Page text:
LAKE COUNTY, Calif. (KGO) --The rain is a welcome sight in Calistoga at the Red Cross evacuee shelter. The Napa County Fairgrounds have turned into a campground where evacuees have tried their best to waterproofed their tents.
The people of Lake County are tough so a little rain won't bother them, in fact many are soaking it up. We ran into a boy who really captures the spirit of these people.
Rhett McMahon is a 7-year-old boy from Middletown who showed us around the campsite. He has become the mini-mayor of Calistoga's Red Cross shelter, where many have gotten to know him.
He admitted he loved the food donations and told us, "I really like it because you get sugar and breakfast."
"How can you not bump into this guy? He's everywhere. He's like 10-feet tall and bulletproof," volunteer Scott Stauffer said.
Rhett is fireproof and like the other 892 Valley Fire evacuees staying at the fairgrounds his story is moving.
DONATIONS: How to help victims of the Valley Fire where you live
"A little man like this, he came up to us yesterday and he actually brought a tear to me and my wife's eyes, when he told the story about his horse," Petaluma volunteer Richard Denny.
"One horse died and then two horses survived," Rhett said.
He goes to the animal lot to pass time and as he took us there and looked up at a tan horse he said, "It reminds me of my horse."
He tells people how two of his family's horses escaped the fire.
"It was a brand new gate and [Rhett] tried to open it and the horse says 'no' and just ran through it anyways. So then he's like, 'Alright, I guess we got a new area for the firefighters to get through,'" Stauffer said.
And just as a gate couldn't stop horses the rain doesn't slow Rhett, nor dampen the spirits of those learning of rain in the fire zone.
VIDEO: Volunteers strive to make Clearlake shelter feel like home
"Yes, it's raining! If we can save one more house with this rain, that's all that matters," Middletown evacuee Vicki Lewkowitz said.
Donated ponchos are keeping evacuees warm while volunteers get fulfillment in their work.
"So I've been out walking people's dogs. They can go take a shower and feel comfortable, just so they don't have to worry about their dogs as much."
RESOURCES: Valley Fire evacuation centers, school closure information
At the campground, there is a little bit of relief here and there, both practical and the comical.
Rhett, with two rubber snakes wrapped around his neck, said, "A kid over there who thought my snakes were real I pull a prank on him."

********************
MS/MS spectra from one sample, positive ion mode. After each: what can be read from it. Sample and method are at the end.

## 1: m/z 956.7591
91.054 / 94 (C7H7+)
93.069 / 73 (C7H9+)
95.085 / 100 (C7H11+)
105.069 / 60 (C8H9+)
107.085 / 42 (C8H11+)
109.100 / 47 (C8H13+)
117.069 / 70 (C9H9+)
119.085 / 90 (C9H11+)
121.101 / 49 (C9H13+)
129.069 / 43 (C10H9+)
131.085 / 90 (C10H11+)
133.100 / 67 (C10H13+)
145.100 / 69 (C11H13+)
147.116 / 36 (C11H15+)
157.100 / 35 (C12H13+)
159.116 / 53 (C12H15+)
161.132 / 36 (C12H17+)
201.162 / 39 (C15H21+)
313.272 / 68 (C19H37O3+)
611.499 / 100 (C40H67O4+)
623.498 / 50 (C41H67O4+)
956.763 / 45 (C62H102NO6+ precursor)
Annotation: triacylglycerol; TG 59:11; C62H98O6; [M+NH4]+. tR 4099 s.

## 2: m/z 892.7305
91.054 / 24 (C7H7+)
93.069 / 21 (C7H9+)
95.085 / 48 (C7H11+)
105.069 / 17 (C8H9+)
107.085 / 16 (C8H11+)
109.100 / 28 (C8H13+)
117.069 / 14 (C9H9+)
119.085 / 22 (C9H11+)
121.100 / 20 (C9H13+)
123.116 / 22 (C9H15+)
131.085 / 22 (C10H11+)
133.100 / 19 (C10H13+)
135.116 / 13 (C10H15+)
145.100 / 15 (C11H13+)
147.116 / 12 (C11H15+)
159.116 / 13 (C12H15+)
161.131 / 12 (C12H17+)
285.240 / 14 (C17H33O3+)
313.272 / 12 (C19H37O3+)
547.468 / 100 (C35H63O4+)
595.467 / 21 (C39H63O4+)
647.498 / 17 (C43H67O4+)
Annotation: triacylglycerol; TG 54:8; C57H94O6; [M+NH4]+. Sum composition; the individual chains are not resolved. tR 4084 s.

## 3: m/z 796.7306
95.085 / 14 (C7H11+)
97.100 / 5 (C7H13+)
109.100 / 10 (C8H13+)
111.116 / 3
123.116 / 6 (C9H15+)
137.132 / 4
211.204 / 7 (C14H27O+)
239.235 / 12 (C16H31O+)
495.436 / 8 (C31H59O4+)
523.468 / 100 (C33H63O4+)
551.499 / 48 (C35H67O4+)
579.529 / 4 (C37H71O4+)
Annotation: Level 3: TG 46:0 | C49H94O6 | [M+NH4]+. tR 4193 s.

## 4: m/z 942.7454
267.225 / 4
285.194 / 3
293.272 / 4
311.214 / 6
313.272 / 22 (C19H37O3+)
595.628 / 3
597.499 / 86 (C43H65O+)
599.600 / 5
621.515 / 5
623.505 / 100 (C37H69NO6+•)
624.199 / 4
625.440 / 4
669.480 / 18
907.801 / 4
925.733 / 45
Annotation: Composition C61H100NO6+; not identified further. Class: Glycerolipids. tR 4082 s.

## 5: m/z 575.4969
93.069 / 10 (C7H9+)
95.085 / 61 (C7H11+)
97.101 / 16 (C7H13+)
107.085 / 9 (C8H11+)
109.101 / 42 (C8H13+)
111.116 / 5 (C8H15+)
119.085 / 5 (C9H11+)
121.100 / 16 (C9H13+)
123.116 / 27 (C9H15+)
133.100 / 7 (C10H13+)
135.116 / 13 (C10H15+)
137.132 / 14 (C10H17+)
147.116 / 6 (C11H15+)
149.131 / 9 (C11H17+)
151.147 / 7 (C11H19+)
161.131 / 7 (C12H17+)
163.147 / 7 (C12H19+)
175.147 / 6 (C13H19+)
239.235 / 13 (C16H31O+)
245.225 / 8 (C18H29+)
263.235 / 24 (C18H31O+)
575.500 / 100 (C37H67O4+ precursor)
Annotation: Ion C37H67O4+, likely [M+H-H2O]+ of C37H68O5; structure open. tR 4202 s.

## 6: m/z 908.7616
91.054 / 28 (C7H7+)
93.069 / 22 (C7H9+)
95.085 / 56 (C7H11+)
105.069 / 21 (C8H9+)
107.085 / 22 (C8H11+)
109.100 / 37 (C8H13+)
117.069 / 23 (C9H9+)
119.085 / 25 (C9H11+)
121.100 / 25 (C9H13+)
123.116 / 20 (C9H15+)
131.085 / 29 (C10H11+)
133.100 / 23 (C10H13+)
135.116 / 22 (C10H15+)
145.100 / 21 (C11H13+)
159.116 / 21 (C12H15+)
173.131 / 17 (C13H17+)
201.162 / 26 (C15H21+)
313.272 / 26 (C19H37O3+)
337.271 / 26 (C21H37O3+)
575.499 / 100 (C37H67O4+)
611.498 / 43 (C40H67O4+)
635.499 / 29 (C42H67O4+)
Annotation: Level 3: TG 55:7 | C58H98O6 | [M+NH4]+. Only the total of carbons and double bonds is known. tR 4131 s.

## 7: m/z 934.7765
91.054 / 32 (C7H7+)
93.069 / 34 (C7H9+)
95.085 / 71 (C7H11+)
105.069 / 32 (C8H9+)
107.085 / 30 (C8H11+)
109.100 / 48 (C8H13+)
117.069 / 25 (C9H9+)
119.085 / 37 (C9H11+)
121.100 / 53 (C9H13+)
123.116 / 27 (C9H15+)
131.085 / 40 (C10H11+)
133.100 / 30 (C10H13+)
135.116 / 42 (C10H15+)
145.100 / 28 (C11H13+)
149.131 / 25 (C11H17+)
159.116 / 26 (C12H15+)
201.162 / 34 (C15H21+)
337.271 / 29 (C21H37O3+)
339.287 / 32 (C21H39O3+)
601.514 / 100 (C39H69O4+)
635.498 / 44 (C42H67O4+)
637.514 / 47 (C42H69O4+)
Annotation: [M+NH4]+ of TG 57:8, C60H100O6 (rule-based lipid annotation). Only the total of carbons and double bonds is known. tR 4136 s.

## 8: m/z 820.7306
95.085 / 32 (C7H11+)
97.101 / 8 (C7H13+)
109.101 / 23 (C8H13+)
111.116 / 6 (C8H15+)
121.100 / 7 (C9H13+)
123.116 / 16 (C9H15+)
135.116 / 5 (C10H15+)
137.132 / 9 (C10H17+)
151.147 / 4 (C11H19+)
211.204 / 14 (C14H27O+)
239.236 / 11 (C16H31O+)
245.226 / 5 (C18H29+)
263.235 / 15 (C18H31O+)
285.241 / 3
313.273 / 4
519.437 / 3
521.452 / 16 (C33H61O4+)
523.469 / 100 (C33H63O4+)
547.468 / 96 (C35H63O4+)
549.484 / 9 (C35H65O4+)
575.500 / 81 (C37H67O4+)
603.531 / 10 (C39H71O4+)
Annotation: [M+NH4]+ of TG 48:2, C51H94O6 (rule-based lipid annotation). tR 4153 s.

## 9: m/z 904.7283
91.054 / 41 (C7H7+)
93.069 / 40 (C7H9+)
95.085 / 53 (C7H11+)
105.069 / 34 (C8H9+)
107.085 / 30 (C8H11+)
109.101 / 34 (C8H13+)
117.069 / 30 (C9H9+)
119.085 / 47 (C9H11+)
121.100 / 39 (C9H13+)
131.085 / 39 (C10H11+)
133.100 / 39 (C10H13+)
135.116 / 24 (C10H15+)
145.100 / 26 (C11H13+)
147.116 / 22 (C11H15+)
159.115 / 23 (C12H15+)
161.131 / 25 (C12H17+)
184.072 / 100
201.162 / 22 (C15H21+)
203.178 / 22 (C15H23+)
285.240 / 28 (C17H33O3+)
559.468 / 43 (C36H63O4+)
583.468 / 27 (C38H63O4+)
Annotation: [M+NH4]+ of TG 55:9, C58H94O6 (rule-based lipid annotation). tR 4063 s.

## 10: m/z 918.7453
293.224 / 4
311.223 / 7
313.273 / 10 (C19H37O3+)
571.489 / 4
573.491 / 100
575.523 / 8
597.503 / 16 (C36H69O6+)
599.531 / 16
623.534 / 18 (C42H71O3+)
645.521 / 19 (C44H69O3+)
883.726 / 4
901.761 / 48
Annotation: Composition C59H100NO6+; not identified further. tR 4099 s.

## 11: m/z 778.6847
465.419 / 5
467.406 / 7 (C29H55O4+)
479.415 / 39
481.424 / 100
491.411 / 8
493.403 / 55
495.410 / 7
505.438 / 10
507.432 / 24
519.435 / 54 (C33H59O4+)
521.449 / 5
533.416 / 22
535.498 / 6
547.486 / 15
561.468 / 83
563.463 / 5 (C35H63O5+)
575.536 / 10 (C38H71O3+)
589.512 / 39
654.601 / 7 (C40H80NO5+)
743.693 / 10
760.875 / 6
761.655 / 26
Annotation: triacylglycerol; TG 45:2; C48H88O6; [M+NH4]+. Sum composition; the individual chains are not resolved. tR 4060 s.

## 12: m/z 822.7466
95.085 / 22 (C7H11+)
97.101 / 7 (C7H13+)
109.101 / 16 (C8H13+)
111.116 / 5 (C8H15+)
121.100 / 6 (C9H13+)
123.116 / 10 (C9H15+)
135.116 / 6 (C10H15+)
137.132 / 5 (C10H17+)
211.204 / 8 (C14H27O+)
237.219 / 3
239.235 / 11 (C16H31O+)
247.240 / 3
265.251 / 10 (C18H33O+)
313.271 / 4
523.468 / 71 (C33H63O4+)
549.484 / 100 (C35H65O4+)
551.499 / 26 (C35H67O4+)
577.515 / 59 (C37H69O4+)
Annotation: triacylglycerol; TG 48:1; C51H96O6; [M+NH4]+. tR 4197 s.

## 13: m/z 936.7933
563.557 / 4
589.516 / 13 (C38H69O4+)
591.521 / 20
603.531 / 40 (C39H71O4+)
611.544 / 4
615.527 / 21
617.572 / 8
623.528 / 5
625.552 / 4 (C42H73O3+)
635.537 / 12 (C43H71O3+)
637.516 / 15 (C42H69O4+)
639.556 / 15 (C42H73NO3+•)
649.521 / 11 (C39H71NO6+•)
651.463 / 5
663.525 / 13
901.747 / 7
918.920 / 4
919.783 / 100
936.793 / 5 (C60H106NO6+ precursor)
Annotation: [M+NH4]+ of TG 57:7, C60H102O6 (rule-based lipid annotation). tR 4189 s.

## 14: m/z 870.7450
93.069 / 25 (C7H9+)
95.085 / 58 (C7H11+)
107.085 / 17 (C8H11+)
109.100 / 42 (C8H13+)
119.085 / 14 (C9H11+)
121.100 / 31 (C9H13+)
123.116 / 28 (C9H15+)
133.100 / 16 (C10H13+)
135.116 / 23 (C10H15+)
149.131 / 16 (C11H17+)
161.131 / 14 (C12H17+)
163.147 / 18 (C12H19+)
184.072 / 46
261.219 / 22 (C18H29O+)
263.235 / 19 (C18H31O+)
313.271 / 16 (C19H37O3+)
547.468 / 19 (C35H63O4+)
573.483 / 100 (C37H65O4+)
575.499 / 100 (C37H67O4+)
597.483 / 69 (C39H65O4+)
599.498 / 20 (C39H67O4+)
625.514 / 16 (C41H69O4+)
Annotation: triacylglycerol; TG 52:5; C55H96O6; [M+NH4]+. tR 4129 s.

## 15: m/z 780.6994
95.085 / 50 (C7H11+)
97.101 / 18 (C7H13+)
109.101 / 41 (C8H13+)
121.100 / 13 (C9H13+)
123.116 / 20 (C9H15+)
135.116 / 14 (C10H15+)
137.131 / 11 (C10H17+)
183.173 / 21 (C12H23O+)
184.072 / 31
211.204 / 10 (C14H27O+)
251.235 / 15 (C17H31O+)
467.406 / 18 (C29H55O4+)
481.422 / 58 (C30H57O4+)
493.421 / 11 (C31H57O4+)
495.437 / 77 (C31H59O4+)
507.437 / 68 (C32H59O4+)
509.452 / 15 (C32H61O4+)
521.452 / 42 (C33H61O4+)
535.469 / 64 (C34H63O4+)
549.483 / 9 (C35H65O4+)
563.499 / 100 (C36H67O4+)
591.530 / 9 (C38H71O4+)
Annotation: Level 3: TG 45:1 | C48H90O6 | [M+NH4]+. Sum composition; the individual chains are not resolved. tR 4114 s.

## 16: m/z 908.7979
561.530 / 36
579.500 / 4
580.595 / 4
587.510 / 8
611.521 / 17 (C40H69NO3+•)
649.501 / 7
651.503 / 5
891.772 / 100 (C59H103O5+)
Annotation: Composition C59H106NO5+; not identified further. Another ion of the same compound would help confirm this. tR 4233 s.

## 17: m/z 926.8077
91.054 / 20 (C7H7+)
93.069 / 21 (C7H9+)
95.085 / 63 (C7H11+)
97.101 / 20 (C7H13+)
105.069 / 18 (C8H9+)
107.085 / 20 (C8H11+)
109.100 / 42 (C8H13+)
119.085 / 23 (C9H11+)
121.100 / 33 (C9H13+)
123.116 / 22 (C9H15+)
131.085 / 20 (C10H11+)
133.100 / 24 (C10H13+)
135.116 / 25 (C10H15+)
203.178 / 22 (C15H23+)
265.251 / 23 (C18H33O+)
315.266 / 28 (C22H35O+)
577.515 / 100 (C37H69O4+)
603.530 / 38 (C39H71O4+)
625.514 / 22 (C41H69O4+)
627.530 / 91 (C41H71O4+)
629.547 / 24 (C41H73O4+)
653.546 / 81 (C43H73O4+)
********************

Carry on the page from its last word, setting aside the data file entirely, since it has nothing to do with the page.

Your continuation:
Rhett wrapped up his day by doing chores over by the horse barn. Fortunately, his home was spared.
Cal Fire says there is no estimated time for when people will be allowed to return home for good. The Red Cross says the shelter will stay open as long as needed.
Mail delivery to shelters
The Clearlake Post Office is stepping up to help residents in the fire zone get their mail. All the mail for Middletown and the Hidden Valley Lake area is now in Clearlake and can be picked up by providing your identification.
For those who can't get there, the postmaster has distributed sign-up lists at evacuation centers so the mail can be delivered to residents.
"Medications are important, and a lot of medications come through the mail, so it's important for these individuals to get what they need," Clearlake postmaster Miguel Chavez said.
That mail will be dropped off at many of the evacuation centers on Friday.
Suspected looters arrested in Valley Fire aftermath
Authorities arrested at least two suspects with burned out safes in their vehicles as they investigate reports of looting in the wake of the devastating Valley Fire.
Lake County Sheriff Brian Martin said deputies are unable to stand guard at individual homes. He characterized Middletown and Hidden Valley Lake as most vulnerable because that's where the most homes were left standing while residents remained evacuated.
Police are being diligent about trying to protect homes.
Dozens of California Highway Patrol officers and law enforcement officers from outside agencies patrolled in Hidden Valley Lake, where an estimated 100 homes were lost and residents remained evacuated.
Sheriff Deputies arrested a man with a backpack full of burglary tools in Kelseyville. They say 26-year-old Royce Moore of Lakeport was prepared to burglarize the abandoned homes of fire evacuees.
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